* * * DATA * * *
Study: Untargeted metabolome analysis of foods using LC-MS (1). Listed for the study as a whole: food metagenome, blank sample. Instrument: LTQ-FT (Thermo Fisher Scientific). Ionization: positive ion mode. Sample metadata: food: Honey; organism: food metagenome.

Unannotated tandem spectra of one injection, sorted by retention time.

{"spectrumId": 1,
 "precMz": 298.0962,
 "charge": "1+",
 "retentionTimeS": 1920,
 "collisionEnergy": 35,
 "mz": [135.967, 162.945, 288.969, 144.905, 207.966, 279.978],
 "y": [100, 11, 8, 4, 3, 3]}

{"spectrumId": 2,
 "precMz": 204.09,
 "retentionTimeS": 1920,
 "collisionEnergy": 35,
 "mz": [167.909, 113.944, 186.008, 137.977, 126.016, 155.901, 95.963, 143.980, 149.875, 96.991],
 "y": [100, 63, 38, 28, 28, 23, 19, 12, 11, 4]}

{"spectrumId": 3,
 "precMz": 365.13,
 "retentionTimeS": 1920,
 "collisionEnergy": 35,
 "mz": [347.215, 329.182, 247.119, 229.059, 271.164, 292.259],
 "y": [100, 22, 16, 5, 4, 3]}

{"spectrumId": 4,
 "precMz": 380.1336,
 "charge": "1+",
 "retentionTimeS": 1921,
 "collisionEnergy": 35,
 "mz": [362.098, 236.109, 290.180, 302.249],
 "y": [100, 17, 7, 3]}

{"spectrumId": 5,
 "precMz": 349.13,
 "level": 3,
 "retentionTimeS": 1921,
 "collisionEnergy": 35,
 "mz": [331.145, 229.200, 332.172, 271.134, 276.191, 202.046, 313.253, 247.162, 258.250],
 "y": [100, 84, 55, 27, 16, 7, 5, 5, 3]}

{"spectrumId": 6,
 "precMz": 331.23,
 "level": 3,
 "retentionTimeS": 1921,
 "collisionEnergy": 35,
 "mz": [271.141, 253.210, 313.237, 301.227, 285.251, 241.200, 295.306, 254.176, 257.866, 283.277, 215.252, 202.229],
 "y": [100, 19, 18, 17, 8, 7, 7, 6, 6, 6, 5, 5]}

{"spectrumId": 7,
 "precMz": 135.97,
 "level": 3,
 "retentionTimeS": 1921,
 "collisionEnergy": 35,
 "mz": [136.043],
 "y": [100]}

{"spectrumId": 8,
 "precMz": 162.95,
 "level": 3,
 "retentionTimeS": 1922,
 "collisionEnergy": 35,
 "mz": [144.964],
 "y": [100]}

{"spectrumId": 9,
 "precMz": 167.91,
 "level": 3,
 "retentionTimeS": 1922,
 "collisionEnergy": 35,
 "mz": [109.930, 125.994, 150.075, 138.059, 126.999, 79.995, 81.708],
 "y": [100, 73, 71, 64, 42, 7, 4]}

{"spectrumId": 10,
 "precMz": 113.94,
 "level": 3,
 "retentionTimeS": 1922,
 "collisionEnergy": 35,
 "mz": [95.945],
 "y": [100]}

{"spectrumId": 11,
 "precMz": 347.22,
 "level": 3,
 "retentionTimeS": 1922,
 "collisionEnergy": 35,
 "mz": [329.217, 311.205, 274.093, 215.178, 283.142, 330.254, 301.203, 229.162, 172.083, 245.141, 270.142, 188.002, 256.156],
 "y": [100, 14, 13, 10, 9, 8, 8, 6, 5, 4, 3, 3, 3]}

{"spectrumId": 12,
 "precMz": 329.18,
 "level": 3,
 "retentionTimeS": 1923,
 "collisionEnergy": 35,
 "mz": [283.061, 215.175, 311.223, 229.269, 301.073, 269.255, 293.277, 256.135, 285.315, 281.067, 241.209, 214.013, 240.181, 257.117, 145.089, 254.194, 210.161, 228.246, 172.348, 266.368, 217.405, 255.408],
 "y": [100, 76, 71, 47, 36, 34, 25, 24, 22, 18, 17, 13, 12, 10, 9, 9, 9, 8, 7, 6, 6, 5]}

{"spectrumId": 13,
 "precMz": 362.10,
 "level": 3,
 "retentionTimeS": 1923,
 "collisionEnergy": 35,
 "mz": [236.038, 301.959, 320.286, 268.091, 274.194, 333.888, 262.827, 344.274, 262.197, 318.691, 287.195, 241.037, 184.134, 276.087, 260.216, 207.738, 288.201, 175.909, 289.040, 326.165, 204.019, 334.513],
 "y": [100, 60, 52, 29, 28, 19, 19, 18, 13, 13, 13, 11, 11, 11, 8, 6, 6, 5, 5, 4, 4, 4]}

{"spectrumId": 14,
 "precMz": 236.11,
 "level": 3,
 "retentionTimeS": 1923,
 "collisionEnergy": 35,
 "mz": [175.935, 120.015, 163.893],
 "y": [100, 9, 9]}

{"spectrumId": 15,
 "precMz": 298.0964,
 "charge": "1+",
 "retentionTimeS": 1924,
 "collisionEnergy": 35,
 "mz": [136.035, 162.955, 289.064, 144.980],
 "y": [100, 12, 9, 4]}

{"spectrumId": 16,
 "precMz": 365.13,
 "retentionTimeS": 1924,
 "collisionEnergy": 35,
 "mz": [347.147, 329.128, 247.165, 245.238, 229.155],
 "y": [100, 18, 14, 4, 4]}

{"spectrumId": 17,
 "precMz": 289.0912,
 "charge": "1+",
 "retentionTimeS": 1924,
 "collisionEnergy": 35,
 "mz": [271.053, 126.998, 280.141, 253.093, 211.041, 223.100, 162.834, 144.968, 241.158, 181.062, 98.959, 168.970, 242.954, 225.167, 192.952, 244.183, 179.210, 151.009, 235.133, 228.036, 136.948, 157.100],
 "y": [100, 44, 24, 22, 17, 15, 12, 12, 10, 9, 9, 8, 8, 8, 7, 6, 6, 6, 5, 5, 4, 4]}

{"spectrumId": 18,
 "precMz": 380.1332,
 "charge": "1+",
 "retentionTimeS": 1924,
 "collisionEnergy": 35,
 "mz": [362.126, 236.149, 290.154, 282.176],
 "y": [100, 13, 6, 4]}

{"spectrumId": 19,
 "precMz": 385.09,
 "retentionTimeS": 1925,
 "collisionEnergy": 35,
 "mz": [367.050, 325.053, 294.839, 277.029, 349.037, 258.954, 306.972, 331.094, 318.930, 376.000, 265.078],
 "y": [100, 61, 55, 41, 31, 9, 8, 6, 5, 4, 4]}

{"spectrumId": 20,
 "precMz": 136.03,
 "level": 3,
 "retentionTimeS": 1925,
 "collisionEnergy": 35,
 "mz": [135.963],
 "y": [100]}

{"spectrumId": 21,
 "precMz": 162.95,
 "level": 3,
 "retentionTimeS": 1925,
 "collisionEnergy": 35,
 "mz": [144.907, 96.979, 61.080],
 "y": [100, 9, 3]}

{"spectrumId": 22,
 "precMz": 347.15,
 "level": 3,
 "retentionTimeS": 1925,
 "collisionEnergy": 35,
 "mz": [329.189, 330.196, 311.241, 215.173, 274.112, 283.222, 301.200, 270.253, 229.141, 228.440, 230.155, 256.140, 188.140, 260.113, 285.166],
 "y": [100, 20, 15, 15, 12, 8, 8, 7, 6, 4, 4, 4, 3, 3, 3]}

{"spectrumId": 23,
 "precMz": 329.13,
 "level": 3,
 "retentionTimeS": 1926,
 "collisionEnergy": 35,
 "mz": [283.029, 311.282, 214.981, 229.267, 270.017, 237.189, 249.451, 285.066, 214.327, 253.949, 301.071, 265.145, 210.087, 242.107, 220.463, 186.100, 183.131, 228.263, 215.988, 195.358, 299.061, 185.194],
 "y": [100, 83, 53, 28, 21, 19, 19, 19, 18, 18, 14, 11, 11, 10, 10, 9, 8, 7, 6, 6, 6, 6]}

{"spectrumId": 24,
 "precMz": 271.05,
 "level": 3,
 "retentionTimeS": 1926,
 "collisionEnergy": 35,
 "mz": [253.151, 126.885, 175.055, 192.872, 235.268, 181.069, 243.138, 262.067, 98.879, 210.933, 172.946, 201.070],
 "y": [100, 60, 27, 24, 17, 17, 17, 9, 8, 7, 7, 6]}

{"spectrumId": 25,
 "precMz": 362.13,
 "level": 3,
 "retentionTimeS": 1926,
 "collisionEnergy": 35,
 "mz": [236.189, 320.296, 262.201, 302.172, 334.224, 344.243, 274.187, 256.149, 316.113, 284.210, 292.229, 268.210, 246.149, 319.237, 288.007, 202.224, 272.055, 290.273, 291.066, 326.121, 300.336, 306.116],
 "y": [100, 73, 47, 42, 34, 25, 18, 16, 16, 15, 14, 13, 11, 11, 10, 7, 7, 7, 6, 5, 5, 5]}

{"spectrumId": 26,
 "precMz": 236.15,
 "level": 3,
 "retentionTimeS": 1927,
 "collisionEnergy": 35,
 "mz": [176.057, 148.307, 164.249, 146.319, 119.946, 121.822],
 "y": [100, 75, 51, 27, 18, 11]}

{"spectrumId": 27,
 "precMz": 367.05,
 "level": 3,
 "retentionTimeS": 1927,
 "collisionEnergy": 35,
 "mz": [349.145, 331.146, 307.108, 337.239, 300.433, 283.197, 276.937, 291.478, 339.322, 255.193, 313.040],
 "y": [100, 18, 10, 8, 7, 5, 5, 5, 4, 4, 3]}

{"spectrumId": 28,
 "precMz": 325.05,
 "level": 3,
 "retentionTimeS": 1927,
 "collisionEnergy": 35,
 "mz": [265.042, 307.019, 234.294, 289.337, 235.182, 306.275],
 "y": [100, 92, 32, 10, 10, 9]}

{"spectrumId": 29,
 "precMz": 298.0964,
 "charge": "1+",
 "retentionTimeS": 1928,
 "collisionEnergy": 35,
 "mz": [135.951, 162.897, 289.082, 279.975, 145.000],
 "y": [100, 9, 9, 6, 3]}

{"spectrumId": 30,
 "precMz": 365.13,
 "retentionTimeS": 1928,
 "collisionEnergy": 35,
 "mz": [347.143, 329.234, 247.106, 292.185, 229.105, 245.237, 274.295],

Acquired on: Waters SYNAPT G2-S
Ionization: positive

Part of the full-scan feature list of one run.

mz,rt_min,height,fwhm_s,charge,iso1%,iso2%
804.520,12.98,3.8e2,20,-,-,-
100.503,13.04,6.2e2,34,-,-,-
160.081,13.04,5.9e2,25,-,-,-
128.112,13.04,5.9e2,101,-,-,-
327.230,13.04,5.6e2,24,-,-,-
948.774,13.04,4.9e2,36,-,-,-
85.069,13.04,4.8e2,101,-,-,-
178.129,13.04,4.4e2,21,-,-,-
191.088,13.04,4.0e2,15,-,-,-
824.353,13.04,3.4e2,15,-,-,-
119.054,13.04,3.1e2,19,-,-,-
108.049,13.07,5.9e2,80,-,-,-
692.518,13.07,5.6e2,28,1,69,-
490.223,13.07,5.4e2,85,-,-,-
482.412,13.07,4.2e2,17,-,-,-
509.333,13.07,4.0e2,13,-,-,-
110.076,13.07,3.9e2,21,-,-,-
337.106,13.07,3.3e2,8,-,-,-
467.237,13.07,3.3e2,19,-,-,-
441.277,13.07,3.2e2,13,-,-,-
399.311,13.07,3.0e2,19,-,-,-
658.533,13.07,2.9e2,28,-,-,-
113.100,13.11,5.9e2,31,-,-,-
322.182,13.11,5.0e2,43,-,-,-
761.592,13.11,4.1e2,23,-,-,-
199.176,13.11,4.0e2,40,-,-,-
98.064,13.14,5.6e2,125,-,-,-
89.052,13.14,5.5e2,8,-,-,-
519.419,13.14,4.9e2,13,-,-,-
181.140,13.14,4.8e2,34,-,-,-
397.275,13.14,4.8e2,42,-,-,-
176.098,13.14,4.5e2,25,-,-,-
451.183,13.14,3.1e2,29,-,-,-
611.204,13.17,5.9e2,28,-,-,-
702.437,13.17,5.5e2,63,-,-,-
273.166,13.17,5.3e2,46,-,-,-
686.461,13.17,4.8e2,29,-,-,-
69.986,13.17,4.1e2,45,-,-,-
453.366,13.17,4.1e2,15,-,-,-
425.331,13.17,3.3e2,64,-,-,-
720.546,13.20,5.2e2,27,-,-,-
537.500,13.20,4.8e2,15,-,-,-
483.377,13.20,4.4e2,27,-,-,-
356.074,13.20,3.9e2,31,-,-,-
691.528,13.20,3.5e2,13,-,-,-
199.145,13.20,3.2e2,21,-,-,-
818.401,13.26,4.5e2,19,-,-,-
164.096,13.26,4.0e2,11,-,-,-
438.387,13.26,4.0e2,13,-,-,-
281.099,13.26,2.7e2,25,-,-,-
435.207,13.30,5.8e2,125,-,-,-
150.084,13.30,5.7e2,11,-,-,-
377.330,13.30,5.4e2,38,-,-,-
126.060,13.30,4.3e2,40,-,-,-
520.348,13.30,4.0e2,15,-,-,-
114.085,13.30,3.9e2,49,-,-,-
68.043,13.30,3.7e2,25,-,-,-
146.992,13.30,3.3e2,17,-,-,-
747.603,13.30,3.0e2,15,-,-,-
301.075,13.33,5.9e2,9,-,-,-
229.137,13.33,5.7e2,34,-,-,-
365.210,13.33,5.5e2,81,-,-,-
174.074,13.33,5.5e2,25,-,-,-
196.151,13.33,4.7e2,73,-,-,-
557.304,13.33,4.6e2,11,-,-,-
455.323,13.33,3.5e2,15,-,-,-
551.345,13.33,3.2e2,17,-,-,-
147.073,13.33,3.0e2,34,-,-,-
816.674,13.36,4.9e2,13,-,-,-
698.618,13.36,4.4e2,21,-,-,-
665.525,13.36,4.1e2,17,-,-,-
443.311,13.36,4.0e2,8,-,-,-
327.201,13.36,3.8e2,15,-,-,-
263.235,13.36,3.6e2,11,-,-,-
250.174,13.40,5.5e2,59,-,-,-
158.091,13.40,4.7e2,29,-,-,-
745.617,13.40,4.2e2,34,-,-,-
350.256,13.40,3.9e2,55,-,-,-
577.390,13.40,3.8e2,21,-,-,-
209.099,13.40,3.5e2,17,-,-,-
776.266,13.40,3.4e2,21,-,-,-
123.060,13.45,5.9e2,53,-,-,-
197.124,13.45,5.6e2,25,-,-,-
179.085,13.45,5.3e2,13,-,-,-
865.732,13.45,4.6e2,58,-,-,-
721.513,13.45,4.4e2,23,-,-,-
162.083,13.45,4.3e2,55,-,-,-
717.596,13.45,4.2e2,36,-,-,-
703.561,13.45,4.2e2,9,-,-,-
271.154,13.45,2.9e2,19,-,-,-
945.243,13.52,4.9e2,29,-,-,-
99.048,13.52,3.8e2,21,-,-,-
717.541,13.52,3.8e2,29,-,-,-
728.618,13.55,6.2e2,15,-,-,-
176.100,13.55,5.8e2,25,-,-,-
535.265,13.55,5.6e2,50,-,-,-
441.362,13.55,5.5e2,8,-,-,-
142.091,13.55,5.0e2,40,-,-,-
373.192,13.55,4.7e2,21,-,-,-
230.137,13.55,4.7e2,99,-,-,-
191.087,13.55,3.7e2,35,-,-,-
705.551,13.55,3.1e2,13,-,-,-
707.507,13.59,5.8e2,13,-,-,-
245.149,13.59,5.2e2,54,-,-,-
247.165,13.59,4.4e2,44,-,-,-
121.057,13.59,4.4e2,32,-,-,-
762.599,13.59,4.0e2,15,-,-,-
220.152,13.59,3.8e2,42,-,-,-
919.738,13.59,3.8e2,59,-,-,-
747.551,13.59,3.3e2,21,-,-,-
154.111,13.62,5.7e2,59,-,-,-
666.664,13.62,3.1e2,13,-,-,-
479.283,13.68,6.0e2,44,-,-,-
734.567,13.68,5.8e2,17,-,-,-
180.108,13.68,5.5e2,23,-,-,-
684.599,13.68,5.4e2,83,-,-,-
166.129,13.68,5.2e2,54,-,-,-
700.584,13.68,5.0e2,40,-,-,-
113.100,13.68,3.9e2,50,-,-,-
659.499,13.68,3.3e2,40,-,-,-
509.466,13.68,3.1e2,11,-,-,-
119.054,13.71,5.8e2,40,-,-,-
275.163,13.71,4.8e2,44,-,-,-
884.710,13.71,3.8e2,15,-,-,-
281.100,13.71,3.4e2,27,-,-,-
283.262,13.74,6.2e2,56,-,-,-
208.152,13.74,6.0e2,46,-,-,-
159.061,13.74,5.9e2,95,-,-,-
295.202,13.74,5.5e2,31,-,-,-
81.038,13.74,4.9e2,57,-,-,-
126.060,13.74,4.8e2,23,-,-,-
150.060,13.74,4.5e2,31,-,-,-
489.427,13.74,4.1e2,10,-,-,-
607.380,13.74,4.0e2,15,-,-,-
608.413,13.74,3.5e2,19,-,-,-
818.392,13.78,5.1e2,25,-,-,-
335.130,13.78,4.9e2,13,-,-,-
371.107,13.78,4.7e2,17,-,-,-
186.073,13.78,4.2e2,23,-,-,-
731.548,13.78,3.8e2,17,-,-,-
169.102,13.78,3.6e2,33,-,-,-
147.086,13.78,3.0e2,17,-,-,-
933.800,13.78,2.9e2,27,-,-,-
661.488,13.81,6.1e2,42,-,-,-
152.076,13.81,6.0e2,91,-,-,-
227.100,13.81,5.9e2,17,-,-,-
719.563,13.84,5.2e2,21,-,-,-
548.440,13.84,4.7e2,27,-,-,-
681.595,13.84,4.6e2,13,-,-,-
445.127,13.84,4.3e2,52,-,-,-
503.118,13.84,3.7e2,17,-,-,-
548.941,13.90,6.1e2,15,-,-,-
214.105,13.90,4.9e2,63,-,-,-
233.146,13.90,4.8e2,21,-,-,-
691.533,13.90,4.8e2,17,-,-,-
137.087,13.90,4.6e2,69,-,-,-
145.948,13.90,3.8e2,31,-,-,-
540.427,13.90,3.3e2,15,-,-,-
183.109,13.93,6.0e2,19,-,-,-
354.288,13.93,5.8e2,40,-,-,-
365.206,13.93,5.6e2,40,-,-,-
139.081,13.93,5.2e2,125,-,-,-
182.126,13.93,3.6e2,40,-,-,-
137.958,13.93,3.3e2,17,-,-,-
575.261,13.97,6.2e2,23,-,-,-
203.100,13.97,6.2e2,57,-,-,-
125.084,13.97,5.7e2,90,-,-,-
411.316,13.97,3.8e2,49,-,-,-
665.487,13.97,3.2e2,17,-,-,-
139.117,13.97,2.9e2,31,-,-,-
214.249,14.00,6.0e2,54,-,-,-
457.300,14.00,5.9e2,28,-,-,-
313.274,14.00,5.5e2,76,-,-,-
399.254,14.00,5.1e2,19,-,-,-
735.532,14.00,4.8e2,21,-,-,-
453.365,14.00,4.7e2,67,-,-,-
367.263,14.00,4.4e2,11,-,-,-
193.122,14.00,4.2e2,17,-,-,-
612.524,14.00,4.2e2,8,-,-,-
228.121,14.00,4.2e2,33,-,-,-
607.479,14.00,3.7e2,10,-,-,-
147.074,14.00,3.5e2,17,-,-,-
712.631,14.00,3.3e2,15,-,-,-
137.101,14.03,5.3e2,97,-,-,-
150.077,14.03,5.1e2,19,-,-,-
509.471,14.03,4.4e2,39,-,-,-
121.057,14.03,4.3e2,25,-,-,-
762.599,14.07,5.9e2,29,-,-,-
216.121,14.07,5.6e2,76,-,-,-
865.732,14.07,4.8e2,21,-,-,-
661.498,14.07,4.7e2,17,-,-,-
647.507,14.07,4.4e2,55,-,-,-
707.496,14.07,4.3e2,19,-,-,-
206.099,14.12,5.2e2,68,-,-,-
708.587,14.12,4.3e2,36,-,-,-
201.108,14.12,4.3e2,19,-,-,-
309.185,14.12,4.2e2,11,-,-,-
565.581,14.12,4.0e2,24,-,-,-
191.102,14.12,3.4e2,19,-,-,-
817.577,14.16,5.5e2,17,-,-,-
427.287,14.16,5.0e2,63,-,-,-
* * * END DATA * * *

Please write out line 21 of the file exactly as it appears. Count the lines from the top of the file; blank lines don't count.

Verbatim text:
 "y": [100, 22, 16, 5, 4, 3]}